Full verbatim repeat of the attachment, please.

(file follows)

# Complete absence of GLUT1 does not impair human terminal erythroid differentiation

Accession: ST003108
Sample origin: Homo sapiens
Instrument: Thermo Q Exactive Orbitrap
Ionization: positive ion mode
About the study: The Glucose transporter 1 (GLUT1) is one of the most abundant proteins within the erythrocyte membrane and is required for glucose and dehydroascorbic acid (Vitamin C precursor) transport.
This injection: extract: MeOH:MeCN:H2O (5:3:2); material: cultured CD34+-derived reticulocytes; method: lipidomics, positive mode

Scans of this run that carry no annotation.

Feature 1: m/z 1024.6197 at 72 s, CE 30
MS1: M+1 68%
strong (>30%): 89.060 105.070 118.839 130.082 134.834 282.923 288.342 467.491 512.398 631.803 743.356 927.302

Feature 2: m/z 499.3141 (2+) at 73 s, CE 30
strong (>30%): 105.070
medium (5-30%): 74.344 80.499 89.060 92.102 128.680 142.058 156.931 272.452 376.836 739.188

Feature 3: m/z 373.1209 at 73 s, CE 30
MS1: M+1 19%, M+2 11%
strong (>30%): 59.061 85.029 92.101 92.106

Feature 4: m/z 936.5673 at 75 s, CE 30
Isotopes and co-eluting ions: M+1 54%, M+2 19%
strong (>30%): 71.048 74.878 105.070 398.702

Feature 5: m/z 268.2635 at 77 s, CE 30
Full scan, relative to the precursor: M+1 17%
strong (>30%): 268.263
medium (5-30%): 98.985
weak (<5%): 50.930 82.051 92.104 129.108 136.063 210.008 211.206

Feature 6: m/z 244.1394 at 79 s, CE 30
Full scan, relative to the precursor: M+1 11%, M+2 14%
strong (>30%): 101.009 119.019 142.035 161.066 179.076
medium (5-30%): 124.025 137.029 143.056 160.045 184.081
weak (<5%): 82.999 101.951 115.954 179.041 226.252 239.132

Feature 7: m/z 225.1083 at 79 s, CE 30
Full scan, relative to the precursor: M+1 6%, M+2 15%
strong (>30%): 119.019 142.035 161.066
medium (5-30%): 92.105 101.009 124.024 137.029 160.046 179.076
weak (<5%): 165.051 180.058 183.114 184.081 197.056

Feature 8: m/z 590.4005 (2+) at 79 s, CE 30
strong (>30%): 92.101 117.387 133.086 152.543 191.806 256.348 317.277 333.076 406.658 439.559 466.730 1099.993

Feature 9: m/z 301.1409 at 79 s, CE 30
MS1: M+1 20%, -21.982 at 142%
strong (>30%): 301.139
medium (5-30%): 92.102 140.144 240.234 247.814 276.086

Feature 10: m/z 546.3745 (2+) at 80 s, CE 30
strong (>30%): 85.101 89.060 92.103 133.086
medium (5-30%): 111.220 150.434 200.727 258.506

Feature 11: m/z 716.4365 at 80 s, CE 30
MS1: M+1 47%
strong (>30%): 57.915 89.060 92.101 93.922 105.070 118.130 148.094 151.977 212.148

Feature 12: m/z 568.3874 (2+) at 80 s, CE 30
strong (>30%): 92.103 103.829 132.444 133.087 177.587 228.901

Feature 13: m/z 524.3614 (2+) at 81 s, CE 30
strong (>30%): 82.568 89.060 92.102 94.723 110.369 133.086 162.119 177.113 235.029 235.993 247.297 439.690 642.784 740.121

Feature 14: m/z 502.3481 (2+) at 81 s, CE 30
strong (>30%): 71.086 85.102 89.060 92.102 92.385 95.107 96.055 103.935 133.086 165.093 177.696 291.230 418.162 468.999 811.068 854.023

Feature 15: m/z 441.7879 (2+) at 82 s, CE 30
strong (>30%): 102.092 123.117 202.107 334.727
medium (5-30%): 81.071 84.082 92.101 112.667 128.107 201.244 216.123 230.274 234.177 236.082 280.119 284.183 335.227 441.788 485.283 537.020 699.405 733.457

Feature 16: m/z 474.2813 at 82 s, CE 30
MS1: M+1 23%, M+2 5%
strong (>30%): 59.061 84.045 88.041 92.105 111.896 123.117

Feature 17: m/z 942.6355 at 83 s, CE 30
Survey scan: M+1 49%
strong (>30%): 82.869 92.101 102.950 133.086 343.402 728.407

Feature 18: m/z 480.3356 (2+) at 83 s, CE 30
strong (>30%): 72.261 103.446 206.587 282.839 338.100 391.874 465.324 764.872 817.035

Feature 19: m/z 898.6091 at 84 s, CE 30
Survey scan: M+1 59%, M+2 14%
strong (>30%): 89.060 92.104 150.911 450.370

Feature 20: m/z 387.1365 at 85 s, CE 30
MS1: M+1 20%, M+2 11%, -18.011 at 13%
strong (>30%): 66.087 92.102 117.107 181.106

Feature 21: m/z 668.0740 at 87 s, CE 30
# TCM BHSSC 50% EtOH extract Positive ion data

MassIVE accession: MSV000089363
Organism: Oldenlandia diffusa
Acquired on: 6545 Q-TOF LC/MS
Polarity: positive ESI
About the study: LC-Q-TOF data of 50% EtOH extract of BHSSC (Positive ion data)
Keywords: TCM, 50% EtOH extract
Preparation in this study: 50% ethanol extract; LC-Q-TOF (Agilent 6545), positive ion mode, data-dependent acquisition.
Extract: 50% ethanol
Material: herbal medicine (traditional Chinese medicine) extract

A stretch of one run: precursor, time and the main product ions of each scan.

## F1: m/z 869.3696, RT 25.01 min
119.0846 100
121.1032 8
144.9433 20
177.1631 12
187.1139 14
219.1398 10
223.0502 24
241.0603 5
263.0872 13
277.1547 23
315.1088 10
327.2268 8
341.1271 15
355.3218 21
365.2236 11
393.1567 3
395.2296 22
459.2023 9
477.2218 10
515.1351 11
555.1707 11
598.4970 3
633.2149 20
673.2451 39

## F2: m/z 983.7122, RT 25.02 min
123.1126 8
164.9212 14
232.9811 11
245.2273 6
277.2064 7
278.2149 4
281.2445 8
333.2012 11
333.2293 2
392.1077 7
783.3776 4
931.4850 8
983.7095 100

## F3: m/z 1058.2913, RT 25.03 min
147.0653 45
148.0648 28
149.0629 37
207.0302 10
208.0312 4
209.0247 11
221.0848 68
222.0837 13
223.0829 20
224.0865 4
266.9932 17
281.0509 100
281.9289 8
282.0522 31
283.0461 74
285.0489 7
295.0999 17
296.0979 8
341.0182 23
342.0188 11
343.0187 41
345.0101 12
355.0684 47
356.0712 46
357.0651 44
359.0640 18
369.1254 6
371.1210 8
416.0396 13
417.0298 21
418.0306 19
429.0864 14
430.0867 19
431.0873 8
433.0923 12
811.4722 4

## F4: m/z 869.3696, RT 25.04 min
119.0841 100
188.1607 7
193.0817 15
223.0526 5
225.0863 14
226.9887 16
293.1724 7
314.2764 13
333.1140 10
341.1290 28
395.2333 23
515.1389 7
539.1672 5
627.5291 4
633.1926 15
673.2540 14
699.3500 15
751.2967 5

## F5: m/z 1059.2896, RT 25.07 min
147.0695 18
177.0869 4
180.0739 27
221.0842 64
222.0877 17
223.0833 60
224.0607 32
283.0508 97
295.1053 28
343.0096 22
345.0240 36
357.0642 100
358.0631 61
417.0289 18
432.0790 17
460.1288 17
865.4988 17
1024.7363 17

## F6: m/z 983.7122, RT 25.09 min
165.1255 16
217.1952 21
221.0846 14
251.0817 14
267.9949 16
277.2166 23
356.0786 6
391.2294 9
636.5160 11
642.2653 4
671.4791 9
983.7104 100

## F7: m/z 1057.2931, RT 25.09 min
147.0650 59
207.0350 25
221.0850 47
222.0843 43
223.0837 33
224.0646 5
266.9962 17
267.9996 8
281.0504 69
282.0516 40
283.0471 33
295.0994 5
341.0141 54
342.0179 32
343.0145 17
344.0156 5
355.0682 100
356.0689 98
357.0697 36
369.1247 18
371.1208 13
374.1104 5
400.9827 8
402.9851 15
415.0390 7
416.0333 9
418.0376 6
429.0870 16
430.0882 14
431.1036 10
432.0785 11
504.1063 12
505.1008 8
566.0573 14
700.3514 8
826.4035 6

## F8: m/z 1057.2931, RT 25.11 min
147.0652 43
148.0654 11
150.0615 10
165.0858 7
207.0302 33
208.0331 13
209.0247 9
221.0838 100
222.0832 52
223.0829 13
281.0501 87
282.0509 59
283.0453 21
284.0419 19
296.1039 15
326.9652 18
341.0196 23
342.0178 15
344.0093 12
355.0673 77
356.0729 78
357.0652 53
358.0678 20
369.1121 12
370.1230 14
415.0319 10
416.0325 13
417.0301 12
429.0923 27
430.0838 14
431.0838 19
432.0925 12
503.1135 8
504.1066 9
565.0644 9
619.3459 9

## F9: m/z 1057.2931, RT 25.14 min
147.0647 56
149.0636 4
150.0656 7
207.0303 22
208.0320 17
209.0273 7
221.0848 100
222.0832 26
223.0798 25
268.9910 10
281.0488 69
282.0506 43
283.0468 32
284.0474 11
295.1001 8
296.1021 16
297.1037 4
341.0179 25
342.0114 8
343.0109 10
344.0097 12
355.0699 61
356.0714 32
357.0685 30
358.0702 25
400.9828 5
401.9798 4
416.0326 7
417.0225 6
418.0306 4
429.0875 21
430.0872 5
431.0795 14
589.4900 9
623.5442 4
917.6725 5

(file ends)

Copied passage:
# Complete absence of GLUT1 does not impair human terminal erythroid differentiation

Accession: ST003108
Sample origin: Homo sapiens
Instrument: Thermo Q Exactive Orbitrap
Ionization: positive ion mode
About the study: The Glucose transporter 1 (GLUT1) is one of the most abundant proteins within the erythrocyte membrane and is required for glucose and dehydroascorbic acid (Vitamin C precursor) transport.
This injection: extract: MeOH:MeCN:H2O (5:3:2); material: cultured CD34+-derived reticulocytes; method: lipidomics, positive mode

Scans of this run that carry no annotation.

Feature 1: m/z 1024.6197 at 72 s, CE 30
MS1: M+1 68%
strong (>30%): 89.060 105.070 118.839 130.082 134.834 282.923 288.342 467.491 512.398 631.803 743.356 927.302

Feature 2: m/z 499.3141 (2+) at 73 s, CE 30
strong (>30%): 105.070
medium (5-30%): 74.344 80.499 89.060 92.102 128.680 142.058 156.931 272.452 376.836 739.188

Feature 3: m/z 373.1209 at 73 s, CE 30
MS1: M+1 19%, M+2 11%
strong (>30%): 59.061 85.029 92.101 92.106

Feature 4: m/z 936.5673 at 75 s, CE 30
Isotopes and co-eluting ions: M+1 54%, M+2 19%
strong (>30%): 71.048 74.878 105.070 398.702

Feature 5: m/z 268.2635 at 77 s, CE 30
Full scan, relative to the precursor: M+1 17%
strong (>30%): 268.263
medium (5-30%): 98.985
weak (<5%): 50.930 82.051 92.104 129.108 136.063 210.008 211.206

Feature 6: m/z 244.1394 at 79 s, CE 30
Full scan, relative to the precursor: M+1 11%, M+2 14%
strong (>30%): 101.009 119.019 142.035 161.066 179.076
medium (5-30%): 124.025 137.029 143.056 160.045 184.081
weak (<5%): 82.999 101.951 115.954 179.041 226.252 239.132

Feature 7: m/z 225.1083 at 79 s, CE 30
Full scan, relative to the precursor: M+1 6%, M+2 15%
strong (>30%): 119.019 142.035 161.066
medium (5-30%): 92.105 101.009 124.024 137.029 160.046 179.076
weak (<5%): 165.051 180.058 183.114 184.081 197.056

Feature 8: m/z 590.4005 (2+) at 79 s, CE 30
strong (>30%): 92.101 117.387 133.086 152.543 191.806 256.348 317.277 333.076 406.658 439.559 466.730 1099.993

Feature 9: m/z 301.1409 at 79 s, CE 30
MS1: M+1 20%, -21.982 at 142%
strong (>30%): 301.139
medium (5-30%): 92.102 140.144 240.234 247.814 276.086

Feature 10: m/z 546.3745 (2+) at 80 s, CE 30
strong (>30%): 85.101 89.060 92.103 133.086
medium (5-30%): 111.220 150.434 200.727 258.506

Feature 11: m/z 716.4365 at 80 s, CE 30
MS1: M+1 47%
strong (>30%): 57.915 89.060 92.101 93.922 105.070 118.130 148.094 151.977 212.148

Feature 12: m/z 568.3874 (2+) at 80 s, CE 30
strong (>30%): 92.103 103.829 132.444 133.087 177.587 228.901

Feature 13: m/z 524.3614 (2+) at 81 s, CE 30
strong (>30%): 82.568 89.060 92.102 94.723 110.369 133.086 162.119 177.113 235.029 235.993 247.297 439.690 642.784 740.121

Feature 14: m/z 502.3481 (2+) at 81 s, CE 30
strong (>30%): 71.086 85.102 89.060 92.102 92.385 95.107 96.055 103.935 133.086 165.093 177.696 291.230 418.162 468.999 811.068 854.023

Feature 15: m/z 441.7879 (2+) at 82 s, CE 30
strong (>30%): 102.092 123.117 202.107 334.727
medium (5-30%): 81.071 84.082 92.101 112.667 128.107 201.244 216.123 230.274 234.177 236.082 280.119 284.183 335.227 441.788 485.283 537.020 699.405 733.457

Feature 16: m/z 474.2813 at 82 s, CE 30
MS1: M+1 23%, M+2 5%
strong (>30%): 59.061 84.045 88.041 92.105 111.896 123.117

Feature 17: m/z 942.6355 at 83 s, CE 30
Survey scan: M+1 49%
strong (>30%): 82.869 92.101 102.950 133.086 343.402 728.407

Feature 18: m/z 480.3356 (2+) at 83 s, CE 30
strong (>30%): 72.261 103.446 206.587 282.839 338.100 391.874 465.324 764.872 817.035

Feature 19: m/z 898.6091 at 84 s, CE 30
Survey scan: M+1 59%, M+2 14%
strong (>30%): 89.060 92.104 150.911 450.370

Feature 20: m/z 387.1365 at 85 s, CE 30
MS1: M+1 20%, M+2 11%, -18.011 at 13%
strong (>30%): 66.087 92.102 117.107 181.106

Feature 21: m/z 668.0740 at 87 s, CE 30
# TCM BHSSC 50% EtOH extract Positive ion data

MassIVE accession: MSV000089363
Organism: Oldenlandia diffusa
Acquired on: 6545 Q-TOF LC/MS
Polarity: positive ESI
About the study: LC-Q-TOF data of 50% EtOH extract of BHSSC (Positive ion data)
Keywords: TCM, 50% EtOH extract
Preparation in this study: 50% ethanol extract; LC-Q-TOF (Agilent 6545), positive ion mode, data-dependent acquisition.
Extract: 50% ethanol
Material: herbal medicine (traditional Chinese medicine) extract

A stretch of one run: precursor, time and the main product ions of each scan.

## F1: m/z 869.3696, RT 25.01 min
119.0846 100
121.1032 8
144.9433 20
177.1631 12
187.1139 14
219.1398 10
223.0502 24
241.0603 5
263.0872 13
277.1547 23
315.1088 10
327.2268 8
341.1271 15
355.3218 21
365.2236 11
393.1567 3
395.2296 22
459.2023 9
477.2218 10
515.1351 11
555.1707 11
598.4970 3
633.2149 20
673.2451 39

## F2: m/z 983.7122, RT 25.02 min
123.1126 8
164.9212 14
232.9811 11
245.2273 6
277.2064 7
278.2149 4
281.2445 8
333.2012 11
333.2293 2
392.1077 7
783.3776 4
931.4850 8
983.7095 100

## F3: m/z 1058.2913, RT 25.03 min
147.0653 45
148.0648 28
149.0629 37
207.0302 10
208.0312 4
209.0247 11
221.0848 68
222.0837 13
223.0829 20
224.0865 4
266.9932 17
281.0509 100
281.9289 8
282.0522 31
283.0461 74
285.0489 7
295.0999 17
296.0979 8
341.0182 23
342.0188 11
343.0187 41
345.0101 12
355.0684 47
356.0712 46
357.0651 44
359.0640 18
369.1254 6
371.1210 8
416.0396 13
417.0298 21
418.0306 19
429.0864 14
430.0867 19
431.0873 8
433.0923 12
811.4722 4

## F4: m/z 869.3696, RT 25.04 min
119.0841 100
188.1607 7
193.0817 15
223.0526 5
225.0863 14
226.9887 16
293.1724 7
314.2764 13
333.1140 10
341.1290 28
395.2333 23
515.1389 7
539.1672 5
627.5291 4
633.1926 15
673.2540 14
699.3500 15
751.2967 5

## F5: m/z 1059.2896, RT 25.07 min
147.0695 18
177.0869 4
180.0739 27
221.0842 64
222.0877 17
223.0833 60
224.0607 32
283.0508 97
295.1053 28
343.0096 22
345.0240 36
357.0642 100
358.0631 61
417.0289 18
432.0790 17
460.1288 17
865.4988 17
1024.7363 17

## F6: m/z 983.7122, RT 25.09 min
165.1255 16
217.1952 21
221.0846 14
251.0817 14
267.9949 16
277.2166 23
356.0786 6
391.2294 9
636.5160 11
642.2653 4
671.4791 9
983.7104 100

## F7: m/z 1057.2931, RT 25.09 min
147.0650 59
207.0350 25
221.0850 47
222.0843 43
223.0837 33
224.0646 5
266.9962 17
267.9996 8
281.0504 69
282.0516 40
283.0471 33
295.0994 5
341.0141 54
342.0179 32
343.0145 17
344.0156 5
355.0682 100
356.0689 98
357.0697 36
369.1247 18
371.1208 13
374.1104 5
400.9827 8
402.9851 15
415.0390 7
416.0333 9
418.0376 6
429.0870 16
430.0882 14
431.1036 10
432.0785 11
504.1063 12
505.1008 8
566.0573 14
700.3514 8
826.4035 6

## F8: m/z 1057.2931, RT 25.11 min
147.0652 43
148.0654 11
150.0615 10
165.0858 7
207.0302 33
208.0331 13
209.0247 9
221.0838 100
222.0832 52
223.0829 13
281.0501 87
282.0509 59
283.0453 21
284.0419 19
296.1039 15
326.9652 18
341.0196 23
342.0178 15
344.0093 12
355.0673 77
356.0729 78
357.0652 53
358.0678 20
369.1121 12
370.1230 14
415.0319 10
416.0325 13
417.0301 12
429.0923 27
430.0838 14
431.0838 19
432.0925 12
503.1135 8
504.1066 9
565.0644 9
619.3459 9

## F9: m/z 1057.2931, RT 25.14 min
147.0647 56
149.0636 4
150.0656 7
207.0303 22
208.0320 17
209.0273 7
221.0848 100
222.0832 26
223.0798 25
268.9910 10
281.0488 69
282.0506 43
283.0468 32
284.0474 11
295.1001 8
296.1021 16
297.1037 4
341.0179 25
342.0114 8
343.0109 10
344.0097 12
355.0699 61
356.0714 32
357.0685 30
358.0702 25
400.9828 5
401.9798 4
416.0326 7
417.0225 6
418.0306 4
429.0875 21
430.0872 5
431.0795 14
589.4900 9
623.5442 4
917.6725 5